Testers employ boundary value analysis (a type of black box test design technique) in order to test the boundary conditions in a program.
Let’s look into an example where we need to use the BVA technique.
Example: Consider an input field which accepts integer values between 10 and 20 (inclusive).
As per the example specification, the input field should accept values which are greater than or equal to 10 and less than and equal to 20. Here the boundary values are 10 and 20. Any value less than 10 and greater than 20 shouldn’t be accepted. Also, proper error messages should be displayed or handled through exceptions.
In order to test the boundary conditions, we need to write test cases for the below values:
- 10 ———->ON the boundary
- 9 ———->OUTSIDE of the boundary
- 20 ———->ON the boundary
- 21 ———->OUTSIDE of the boundary
We can even include the IN condition. For example, the values 11 and 19 which is inside the boundary values.
From the above example, we can infer that boundary value analysis (BVA) is like an extension to Equivalence class partitioning. However, we will be concentrating more on the edge cases of those equivalence classes. In the given example, the equivalence classes are
- the range of input values 10 – 20 (valid equivalence class)
- input values < 10 (Invalid equivalence class)
- input values > 20 (Invalid equivalence class)
Rather than selecting any element in an equivalence class as being representative, boundary-value analysis requires that one or more elements be selected such that each edge of the equivalence class is the subject of a test.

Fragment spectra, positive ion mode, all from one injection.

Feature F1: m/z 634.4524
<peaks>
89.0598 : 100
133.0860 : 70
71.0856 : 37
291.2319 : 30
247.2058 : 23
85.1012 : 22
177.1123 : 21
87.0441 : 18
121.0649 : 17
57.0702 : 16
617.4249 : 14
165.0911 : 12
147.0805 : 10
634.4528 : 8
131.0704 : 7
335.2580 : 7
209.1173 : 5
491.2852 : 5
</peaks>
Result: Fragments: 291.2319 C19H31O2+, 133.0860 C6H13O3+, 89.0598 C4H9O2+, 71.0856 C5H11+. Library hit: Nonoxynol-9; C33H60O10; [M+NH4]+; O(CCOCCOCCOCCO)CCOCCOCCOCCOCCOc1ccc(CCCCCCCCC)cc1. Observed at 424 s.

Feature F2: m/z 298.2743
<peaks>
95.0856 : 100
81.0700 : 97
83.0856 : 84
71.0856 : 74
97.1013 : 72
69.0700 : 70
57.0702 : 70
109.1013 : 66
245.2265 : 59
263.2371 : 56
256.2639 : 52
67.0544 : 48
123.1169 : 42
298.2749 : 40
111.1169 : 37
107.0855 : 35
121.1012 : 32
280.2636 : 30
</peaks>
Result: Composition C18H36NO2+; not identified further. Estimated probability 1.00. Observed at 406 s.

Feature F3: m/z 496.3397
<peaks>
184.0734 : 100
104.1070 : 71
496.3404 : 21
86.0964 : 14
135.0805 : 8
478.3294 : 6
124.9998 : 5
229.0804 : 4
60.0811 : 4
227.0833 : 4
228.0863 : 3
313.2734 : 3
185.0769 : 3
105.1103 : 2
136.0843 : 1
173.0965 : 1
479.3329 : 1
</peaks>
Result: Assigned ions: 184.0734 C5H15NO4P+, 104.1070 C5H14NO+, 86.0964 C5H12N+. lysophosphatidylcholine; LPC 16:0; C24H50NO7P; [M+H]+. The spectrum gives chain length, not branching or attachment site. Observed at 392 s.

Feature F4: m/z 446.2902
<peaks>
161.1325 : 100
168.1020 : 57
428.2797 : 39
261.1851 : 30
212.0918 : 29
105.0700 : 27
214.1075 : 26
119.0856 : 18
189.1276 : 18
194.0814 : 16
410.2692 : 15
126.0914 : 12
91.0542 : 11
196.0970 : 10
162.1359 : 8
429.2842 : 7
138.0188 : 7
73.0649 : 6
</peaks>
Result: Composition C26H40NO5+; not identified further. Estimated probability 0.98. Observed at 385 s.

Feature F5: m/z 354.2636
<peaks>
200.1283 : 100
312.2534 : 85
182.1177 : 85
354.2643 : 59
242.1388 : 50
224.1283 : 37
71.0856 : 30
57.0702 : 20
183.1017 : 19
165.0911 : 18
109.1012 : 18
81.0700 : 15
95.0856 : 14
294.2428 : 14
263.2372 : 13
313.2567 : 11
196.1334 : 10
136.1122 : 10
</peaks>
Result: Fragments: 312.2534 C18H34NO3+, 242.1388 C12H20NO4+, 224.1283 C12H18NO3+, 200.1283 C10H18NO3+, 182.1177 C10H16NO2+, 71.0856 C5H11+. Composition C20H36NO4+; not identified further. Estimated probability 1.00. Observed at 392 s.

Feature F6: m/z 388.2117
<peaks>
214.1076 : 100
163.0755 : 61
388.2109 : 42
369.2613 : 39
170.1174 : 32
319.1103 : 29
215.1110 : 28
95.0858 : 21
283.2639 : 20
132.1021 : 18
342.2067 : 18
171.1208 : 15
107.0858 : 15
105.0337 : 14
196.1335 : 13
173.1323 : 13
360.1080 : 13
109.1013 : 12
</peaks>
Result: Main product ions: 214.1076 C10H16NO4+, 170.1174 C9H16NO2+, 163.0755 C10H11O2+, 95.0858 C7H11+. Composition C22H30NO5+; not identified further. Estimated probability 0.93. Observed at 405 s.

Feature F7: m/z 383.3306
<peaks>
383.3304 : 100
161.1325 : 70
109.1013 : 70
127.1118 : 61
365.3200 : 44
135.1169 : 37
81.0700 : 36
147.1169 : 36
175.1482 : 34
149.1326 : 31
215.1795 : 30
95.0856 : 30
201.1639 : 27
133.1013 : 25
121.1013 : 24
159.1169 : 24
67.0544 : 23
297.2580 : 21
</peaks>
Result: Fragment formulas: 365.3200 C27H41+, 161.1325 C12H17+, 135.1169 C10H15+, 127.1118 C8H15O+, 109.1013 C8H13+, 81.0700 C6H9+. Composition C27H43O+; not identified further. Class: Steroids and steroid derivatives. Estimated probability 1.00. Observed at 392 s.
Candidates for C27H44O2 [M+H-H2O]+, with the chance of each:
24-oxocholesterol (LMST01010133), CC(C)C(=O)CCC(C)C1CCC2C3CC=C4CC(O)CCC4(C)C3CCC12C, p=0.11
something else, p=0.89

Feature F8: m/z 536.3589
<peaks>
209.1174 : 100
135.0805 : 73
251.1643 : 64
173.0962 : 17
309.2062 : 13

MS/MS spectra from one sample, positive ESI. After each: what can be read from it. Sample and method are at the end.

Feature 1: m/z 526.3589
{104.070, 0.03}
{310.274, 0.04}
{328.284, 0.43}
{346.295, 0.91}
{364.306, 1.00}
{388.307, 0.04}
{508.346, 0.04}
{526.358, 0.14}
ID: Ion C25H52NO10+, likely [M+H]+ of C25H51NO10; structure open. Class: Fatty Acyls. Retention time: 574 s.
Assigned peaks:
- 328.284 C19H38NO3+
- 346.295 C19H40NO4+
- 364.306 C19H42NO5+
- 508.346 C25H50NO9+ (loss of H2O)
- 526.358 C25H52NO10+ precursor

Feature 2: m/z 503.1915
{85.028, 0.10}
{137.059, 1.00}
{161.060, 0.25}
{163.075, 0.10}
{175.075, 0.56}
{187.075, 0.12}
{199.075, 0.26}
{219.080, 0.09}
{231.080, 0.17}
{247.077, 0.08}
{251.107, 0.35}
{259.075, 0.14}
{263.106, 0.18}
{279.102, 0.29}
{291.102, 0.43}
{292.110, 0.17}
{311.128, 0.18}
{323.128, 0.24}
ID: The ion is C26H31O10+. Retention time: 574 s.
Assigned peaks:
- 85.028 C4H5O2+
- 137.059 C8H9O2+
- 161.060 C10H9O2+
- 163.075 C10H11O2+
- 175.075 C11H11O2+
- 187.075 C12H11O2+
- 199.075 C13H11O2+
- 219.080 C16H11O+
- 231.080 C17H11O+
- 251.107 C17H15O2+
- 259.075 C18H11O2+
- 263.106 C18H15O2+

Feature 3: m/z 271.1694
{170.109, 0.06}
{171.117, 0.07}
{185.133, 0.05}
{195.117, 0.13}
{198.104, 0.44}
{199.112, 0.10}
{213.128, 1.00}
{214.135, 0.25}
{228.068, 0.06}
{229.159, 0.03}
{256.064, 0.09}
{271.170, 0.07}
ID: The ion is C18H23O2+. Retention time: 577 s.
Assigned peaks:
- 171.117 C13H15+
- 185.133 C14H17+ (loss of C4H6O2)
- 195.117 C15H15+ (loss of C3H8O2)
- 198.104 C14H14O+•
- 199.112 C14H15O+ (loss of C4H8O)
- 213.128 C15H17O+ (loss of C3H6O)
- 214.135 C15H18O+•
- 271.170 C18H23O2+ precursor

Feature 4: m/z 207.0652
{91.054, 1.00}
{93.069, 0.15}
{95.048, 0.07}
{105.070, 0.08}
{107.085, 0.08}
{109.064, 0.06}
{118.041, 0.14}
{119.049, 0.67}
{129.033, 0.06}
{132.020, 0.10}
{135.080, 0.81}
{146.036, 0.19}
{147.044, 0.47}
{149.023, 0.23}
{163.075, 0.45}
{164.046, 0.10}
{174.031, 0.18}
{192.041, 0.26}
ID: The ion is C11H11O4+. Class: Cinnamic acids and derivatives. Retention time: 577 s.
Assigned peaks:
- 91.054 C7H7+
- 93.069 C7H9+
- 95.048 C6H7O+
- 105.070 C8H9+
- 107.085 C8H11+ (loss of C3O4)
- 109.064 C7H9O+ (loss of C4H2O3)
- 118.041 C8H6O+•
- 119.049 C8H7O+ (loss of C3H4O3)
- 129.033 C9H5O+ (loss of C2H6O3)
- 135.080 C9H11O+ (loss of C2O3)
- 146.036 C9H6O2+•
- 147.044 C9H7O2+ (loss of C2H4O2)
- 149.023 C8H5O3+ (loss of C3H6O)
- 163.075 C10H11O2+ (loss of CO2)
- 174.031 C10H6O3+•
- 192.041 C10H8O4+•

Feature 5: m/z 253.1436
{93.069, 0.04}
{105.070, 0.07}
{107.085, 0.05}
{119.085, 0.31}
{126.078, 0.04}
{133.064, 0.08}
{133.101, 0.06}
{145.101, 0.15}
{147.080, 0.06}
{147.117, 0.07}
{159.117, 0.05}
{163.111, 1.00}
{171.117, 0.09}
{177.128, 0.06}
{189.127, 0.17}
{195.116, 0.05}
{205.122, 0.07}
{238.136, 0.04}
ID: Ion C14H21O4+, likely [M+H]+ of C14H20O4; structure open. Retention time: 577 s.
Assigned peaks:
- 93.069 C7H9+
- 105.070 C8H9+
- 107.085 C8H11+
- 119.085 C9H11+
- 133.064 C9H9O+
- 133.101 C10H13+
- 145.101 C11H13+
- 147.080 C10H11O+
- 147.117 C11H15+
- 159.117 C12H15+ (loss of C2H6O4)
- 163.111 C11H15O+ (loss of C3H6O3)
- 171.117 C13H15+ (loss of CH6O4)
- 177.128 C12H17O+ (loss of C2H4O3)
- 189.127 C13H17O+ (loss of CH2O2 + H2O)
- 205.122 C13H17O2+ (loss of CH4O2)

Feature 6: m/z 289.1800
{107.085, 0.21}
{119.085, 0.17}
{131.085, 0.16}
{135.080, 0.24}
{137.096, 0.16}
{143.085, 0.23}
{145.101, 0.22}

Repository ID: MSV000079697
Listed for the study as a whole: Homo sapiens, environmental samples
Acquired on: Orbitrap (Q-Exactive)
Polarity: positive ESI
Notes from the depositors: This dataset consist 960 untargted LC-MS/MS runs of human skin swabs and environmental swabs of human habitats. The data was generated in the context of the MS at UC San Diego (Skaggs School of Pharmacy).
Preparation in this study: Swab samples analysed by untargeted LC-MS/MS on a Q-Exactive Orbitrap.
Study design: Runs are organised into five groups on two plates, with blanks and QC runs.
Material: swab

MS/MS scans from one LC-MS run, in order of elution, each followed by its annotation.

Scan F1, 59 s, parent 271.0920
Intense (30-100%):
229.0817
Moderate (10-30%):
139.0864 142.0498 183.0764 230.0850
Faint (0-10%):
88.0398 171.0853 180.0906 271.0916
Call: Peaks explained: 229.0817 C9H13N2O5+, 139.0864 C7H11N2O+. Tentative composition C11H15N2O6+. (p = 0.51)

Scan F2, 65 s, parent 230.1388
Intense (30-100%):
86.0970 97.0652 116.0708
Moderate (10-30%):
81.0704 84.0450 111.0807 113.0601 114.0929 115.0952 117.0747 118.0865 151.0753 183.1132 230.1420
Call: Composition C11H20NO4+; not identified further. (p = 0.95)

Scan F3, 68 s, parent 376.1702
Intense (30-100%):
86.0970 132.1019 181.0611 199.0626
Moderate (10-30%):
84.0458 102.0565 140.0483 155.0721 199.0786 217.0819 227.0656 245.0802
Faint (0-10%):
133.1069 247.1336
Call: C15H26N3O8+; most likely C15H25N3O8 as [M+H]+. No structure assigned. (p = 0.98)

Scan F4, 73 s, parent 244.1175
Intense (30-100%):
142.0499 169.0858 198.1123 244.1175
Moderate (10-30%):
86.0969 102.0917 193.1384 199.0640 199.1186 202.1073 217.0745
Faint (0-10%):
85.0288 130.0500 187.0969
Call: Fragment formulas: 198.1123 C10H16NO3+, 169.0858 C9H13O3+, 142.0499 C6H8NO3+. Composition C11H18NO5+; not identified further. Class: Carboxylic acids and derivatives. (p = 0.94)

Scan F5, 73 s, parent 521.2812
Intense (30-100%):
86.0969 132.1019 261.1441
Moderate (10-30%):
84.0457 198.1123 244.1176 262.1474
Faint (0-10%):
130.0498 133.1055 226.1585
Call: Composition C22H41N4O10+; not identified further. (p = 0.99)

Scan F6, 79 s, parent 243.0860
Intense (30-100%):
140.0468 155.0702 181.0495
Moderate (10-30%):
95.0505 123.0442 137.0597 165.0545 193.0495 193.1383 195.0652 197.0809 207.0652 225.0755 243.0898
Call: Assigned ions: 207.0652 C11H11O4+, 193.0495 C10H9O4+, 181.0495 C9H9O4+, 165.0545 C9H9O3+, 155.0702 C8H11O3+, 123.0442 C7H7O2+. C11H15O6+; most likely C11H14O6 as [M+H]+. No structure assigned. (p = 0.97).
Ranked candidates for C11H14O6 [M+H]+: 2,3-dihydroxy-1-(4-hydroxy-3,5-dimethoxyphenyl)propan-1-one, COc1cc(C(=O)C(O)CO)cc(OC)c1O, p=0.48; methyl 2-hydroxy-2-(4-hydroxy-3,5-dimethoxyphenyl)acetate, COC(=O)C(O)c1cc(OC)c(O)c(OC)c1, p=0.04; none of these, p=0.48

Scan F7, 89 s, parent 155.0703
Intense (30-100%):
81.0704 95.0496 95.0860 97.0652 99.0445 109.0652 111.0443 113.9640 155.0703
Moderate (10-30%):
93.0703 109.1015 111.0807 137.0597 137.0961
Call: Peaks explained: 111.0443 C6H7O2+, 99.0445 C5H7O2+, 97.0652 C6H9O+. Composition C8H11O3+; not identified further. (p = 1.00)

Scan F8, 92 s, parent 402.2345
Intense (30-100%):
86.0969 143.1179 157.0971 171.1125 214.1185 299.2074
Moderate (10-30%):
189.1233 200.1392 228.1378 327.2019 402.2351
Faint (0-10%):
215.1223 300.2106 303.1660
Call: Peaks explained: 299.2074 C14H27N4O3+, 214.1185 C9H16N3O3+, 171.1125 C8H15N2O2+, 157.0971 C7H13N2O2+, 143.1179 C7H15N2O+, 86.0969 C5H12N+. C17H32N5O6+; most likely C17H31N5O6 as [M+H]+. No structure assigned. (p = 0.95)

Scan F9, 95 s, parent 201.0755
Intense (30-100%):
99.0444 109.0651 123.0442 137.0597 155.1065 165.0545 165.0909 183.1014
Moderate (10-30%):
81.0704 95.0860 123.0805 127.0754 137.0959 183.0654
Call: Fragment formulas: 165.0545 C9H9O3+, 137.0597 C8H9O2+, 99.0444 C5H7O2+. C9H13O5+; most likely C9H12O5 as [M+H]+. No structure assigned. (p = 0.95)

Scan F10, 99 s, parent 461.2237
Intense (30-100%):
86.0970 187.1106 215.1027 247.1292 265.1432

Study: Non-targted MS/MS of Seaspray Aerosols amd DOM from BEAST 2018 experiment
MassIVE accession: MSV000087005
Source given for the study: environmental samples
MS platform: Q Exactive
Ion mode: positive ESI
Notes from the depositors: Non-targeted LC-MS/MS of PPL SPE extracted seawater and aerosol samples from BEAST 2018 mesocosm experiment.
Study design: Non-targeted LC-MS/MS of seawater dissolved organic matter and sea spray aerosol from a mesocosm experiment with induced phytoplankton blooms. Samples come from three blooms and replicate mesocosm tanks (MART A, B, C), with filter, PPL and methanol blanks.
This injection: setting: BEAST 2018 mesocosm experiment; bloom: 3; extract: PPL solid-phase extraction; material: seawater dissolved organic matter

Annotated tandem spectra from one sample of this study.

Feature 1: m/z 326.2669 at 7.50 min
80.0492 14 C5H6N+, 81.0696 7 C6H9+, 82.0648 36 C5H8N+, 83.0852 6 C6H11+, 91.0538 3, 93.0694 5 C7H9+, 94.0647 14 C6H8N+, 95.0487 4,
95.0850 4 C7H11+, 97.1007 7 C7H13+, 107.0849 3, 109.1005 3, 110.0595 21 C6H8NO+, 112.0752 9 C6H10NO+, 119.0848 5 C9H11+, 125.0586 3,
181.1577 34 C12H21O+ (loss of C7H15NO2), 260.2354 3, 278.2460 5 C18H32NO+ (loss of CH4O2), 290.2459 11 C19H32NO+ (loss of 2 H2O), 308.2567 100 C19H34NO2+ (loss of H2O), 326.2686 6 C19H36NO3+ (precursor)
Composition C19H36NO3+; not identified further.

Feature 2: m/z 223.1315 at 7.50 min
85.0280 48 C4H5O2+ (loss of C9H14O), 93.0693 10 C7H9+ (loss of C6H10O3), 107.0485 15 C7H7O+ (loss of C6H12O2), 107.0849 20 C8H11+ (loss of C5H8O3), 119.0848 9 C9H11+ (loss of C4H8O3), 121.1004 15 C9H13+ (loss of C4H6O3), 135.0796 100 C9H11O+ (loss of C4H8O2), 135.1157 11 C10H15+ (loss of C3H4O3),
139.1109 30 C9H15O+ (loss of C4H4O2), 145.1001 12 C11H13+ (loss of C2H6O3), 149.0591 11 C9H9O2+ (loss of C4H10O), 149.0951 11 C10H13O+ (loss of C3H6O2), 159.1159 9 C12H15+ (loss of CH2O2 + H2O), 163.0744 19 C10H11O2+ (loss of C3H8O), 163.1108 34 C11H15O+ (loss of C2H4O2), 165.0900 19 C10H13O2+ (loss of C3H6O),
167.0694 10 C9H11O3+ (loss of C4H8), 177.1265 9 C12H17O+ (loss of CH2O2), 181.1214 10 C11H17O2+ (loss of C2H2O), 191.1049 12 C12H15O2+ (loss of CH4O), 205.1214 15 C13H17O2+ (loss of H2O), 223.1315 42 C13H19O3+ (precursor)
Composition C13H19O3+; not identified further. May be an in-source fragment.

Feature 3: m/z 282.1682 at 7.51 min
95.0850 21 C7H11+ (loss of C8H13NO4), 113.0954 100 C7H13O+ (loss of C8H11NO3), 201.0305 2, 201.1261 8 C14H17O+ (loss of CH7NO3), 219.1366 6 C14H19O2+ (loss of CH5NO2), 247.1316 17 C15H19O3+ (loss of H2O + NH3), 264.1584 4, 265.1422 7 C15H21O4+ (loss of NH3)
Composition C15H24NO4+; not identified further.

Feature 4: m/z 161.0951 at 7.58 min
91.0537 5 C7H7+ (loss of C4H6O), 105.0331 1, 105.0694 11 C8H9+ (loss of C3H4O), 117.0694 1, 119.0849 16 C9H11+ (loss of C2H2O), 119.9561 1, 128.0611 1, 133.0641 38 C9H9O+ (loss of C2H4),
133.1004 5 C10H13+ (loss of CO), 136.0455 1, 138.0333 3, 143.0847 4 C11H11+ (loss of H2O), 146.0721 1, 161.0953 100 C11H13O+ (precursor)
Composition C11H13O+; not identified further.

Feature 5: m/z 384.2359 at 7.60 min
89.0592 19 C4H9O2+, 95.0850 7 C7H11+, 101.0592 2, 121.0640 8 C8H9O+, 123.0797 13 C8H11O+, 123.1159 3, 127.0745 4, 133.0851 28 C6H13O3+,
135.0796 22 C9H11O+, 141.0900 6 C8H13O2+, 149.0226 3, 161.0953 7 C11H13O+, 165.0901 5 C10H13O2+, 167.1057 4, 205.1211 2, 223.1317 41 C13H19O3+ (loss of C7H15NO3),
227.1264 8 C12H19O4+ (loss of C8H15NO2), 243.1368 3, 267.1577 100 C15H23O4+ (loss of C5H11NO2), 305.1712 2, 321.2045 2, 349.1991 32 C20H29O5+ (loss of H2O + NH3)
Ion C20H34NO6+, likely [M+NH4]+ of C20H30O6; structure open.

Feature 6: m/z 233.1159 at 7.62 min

Example: If an input file can contain 1–255 records, write test cases for 0, 1, 255, and 256 records.
“Bugs lurk in corners and congregate at boundaries.” Boris Beizer
Programmers often tend to make mistakes on the boundary conditions. Hence we need to focus testing more on these boundaries. BVA is an efficient test case design technique which helps testers to uncover these types of boundary errors.
Also, one important attribute of BVA technique is it works only on ordered partitions as explained above.
I’d like to mention an interesting Bug Report explained in the textbook “The Software Test Engineer’s Handbook, 2nd Edition”.This clearly shows the importance of Boundary Value Analysis technique in test case design.
Defect Report: You owe me $0
A bank issued a letter to a customer demanding payment for $0 (that was the first BVA problem). The customer ignored it until the bank threatened legal measures. The customer diligently submitted a check for $0, which promptly crashed the entire application (second BVA problem). The bank shall remain nameless.